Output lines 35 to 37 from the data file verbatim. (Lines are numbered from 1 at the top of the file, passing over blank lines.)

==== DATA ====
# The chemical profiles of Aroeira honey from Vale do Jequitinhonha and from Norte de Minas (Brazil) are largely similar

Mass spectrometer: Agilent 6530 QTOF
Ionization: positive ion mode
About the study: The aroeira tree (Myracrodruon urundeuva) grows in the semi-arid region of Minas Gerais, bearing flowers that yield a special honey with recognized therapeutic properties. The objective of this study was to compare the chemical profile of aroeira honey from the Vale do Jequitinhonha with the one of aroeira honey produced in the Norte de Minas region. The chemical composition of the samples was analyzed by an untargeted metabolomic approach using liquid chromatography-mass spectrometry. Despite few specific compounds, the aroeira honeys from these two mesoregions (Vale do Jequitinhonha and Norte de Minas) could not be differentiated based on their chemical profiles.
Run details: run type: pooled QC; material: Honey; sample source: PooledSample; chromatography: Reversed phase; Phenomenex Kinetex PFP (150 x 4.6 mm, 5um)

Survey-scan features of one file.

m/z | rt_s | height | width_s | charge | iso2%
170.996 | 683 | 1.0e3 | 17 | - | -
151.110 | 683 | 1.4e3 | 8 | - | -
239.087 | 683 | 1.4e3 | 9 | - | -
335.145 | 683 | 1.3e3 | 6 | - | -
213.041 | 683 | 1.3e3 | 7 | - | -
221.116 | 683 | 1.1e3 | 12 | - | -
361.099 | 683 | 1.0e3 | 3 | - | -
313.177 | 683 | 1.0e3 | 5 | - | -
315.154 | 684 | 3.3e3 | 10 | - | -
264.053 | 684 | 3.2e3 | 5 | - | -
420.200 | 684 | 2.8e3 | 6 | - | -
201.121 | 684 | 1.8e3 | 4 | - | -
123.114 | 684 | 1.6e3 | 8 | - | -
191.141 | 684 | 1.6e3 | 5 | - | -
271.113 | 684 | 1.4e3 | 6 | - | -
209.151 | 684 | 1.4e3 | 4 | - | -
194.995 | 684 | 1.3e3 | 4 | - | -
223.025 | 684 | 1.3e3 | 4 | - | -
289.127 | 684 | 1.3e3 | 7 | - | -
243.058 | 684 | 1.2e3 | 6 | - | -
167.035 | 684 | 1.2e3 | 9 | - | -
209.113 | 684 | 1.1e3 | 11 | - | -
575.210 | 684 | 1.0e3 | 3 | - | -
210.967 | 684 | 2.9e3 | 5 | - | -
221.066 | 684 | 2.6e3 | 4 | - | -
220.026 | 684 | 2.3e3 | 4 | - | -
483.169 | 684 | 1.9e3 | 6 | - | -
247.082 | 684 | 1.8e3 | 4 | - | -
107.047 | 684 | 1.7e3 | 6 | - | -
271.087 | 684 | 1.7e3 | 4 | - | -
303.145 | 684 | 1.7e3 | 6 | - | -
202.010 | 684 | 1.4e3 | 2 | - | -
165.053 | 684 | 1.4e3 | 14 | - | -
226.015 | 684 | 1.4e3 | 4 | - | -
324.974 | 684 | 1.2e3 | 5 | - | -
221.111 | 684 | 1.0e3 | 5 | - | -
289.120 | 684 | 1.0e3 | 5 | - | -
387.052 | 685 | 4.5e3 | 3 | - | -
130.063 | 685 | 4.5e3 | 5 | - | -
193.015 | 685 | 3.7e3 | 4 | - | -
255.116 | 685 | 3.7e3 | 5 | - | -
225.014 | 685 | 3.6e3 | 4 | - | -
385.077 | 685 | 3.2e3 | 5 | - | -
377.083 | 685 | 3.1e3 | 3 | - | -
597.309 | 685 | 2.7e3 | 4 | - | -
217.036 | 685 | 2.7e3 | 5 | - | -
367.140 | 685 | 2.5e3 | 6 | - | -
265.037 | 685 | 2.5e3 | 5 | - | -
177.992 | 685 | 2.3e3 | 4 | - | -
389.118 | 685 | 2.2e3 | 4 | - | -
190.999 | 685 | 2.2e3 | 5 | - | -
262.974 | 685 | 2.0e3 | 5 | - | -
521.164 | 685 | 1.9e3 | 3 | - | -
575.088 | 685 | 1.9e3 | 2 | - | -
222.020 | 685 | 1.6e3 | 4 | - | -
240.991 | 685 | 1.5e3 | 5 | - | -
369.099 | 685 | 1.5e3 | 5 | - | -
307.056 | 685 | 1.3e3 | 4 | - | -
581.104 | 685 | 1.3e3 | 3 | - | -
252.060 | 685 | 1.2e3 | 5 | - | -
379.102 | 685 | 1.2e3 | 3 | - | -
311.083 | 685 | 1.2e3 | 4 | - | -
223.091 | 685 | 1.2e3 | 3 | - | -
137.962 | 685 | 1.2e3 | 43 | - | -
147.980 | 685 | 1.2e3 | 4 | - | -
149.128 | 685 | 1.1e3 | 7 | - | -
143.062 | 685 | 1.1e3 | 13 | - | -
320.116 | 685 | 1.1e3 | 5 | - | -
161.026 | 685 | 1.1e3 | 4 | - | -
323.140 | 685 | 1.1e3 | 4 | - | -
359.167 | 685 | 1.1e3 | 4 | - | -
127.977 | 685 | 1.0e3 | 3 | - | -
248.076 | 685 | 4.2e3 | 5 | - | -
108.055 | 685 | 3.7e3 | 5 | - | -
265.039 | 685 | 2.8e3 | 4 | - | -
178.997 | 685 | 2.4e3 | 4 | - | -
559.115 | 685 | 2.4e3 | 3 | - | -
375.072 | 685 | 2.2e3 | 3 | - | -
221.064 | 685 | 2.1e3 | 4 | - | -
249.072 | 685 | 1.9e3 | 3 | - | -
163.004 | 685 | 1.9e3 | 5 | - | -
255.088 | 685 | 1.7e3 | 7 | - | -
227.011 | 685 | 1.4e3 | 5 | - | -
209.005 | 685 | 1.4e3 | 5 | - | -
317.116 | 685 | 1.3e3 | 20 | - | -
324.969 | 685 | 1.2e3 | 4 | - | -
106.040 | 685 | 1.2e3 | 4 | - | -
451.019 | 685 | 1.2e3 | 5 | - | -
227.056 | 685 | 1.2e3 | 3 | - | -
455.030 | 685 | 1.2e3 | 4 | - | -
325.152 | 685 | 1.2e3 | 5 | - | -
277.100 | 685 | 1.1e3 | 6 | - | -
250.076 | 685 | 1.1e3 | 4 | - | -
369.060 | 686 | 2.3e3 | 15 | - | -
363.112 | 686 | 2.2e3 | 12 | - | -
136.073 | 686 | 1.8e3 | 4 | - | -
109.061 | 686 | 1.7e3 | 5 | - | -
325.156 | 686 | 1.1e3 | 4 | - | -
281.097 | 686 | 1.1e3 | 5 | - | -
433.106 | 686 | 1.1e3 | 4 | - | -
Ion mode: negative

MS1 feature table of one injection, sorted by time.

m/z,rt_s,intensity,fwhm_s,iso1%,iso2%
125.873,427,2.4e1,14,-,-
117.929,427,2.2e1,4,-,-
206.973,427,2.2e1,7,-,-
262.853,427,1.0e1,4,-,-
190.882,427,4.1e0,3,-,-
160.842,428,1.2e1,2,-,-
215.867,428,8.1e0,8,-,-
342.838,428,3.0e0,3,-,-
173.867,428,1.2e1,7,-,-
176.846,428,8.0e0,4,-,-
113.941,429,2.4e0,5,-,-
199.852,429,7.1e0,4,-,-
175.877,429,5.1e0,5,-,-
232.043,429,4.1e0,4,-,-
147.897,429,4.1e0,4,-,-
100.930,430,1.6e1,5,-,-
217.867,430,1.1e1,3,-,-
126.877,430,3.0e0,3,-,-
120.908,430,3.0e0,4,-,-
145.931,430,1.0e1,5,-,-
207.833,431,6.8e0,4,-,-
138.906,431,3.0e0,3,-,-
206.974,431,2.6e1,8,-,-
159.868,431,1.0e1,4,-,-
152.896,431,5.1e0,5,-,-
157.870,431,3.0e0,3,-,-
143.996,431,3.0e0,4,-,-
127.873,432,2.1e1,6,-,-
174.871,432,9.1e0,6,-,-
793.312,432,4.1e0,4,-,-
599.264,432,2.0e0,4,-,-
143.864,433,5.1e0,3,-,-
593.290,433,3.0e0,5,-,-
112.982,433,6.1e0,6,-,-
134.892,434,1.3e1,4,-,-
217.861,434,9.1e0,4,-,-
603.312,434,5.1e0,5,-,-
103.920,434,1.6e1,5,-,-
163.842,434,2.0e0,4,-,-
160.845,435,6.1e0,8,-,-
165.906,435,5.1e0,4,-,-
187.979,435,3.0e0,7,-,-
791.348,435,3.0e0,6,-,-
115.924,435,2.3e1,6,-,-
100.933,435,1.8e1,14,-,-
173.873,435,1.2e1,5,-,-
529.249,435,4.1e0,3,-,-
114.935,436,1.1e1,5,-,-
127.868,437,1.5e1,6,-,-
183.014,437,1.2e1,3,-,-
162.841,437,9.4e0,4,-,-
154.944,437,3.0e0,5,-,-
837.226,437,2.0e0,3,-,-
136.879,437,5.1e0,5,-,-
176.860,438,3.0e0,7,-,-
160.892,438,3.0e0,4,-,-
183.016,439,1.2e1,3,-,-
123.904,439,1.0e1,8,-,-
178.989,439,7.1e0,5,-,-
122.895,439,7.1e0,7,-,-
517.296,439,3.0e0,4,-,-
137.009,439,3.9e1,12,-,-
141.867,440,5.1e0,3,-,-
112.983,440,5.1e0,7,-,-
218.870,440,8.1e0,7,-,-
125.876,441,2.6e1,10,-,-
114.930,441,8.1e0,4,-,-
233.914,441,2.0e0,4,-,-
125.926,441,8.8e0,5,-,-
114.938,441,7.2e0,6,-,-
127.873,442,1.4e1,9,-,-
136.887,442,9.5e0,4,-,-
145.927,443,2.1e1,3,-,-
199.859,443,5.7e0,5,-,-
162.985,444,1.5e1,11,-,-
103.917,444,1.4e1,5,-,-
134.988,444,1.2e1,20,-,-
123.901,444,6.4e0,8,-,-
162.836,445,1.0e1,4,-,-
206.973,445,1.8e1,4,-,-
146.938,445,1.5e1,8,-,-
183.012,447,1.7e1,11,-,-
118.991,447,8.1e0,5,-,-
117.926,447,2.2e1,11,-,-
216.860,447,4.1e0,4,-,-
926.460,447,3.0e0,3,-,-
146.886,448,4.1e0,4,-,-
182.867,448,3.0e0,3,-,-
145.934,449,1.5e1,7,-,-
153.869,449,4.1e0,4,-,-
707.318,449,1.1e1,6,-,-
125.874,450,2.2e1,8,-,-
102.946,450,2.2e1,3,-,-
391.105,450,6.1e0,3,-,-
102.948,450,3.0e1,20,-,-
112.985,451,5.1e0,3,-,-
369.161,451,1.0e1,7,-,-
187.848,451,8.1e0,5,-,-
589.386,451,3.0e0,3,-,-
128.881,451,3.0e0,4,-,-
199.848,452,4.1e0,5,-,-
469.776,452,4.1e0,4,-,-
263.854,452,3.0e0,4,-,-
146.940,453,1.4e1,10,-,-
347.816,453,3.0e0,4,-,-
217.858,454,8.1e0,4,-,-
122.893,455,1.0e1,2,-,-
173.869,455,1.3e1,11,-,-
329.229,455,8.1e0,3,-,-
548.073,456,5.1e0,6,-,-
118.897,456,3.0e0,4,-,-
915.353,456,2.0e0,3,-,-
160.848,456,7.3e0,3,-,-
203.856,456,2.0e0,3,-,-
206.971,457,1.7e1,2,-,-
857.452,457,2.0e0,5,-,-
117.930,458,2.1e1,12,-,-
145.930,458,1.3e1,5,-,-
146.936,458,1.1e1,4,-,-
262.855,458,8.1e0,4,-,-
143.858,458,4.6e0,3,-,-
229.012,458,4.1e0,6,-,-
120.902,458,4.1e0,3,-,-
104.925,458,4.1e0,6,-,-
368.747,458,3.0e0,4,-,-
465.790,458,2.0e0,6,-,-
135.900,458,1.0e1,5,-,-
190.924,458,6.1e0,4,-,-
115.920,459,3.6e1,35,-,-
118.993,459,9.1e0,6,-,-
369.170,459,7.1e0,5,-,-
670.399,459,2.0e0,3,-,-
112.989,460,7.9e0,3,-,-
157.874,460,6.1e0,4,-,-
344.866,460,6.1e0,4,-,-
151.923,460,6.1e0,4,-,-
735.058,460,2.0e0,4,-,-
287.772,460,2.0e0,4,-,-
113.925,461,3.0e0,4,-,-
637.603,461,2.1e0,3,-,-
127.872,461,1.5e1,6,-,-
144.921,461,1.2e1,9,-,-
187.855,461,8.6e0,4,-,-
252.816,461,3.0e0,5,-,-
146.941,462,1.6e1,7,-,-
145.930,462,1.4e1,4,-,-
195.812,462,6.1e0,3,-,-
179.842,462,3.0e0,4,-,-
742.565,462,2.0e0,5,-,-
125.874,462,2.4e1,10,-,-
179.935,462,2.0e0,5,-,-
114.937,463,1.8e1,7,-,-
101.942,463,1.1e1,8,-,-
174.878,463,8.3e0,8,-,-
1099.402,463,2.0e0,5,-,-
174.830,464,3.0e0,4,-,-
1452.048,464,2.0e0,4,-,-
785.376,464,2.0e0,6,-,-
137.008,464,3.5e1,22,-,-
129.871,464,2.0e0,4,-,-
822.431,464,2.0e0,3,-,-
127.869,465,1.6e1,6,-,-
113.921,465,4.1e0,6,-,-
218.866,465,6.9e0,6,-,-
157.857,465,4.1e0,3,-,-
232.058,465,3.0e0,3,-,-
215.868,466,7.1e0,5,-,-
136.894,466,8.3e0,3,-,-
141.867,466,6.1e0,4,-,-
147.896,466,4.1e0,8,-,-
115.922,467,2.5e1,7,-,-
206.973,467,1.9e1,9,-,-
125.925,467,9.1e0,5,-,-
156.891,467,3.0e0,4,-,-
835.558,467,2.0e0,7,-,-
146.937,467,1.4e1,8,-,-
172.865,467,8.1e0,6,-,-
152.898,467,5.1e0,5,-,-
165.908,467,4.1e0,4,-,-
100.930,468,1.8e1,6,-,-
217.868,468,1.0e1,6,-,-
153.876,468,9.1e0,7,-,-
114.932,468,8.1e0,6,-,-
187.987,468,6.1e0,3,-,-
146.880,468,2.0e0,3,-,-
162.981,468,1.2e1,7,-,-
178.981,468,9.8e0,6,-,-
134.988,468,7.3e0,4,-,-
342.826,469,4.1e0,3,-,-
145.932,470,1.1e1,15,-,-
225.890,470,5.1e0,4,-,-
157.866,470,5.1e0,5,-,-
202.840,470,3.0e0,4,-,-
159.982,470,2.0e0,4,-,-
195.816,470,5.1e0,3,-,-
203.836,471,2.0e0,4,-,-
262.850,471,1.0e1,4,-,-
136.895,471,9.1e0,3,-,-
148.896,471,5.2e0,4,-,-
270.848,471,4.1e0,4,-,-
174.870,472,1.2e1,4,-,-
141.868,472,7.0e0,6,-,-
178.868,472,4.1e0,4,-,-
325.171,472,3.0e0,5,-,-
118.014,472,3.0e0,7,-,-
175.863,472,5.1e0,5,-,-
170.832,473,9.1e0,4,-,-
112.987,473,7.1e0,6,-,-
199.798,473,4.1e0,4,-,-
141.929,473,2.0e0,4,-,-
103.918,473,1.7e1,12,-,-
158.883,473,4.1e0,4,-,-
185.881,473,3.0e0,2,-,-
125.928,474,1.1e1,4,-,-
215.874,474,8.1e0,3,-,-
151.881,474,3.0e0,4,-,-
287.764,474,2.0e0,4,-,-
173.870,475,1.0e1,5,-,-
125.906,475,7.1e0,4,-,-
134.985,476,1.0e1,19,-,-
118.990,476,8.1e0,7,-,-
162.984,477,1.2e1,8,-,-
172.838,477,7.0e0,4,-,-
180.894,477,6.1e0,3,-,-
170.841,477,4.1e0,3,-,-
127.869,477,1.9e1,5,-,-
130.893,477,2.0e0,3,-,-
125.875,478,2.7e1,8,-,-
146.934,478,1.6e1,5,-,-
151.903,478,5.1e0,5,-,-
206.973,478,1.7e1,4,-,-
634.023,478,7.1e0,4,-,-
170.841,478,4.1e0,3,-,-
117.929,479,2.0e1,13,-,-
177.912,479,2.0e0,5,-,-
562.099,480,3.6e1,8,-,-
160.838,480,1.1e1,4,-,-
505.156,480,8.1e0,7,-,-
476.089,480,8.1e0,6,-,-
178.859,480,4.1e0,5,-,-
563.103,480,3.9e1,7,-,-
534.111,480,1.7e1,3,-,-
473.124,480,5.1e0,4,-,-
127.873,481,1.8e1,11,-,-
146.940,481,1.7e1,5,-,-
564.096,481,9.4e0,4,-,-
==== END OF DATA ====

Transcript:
247.082 | 684 | 1.8e3 | 4 | - | -
107.047 | 684 | 1.7e3 | 6 | - | -
271.087 | 684 | 1.7e3 | 4 | - | -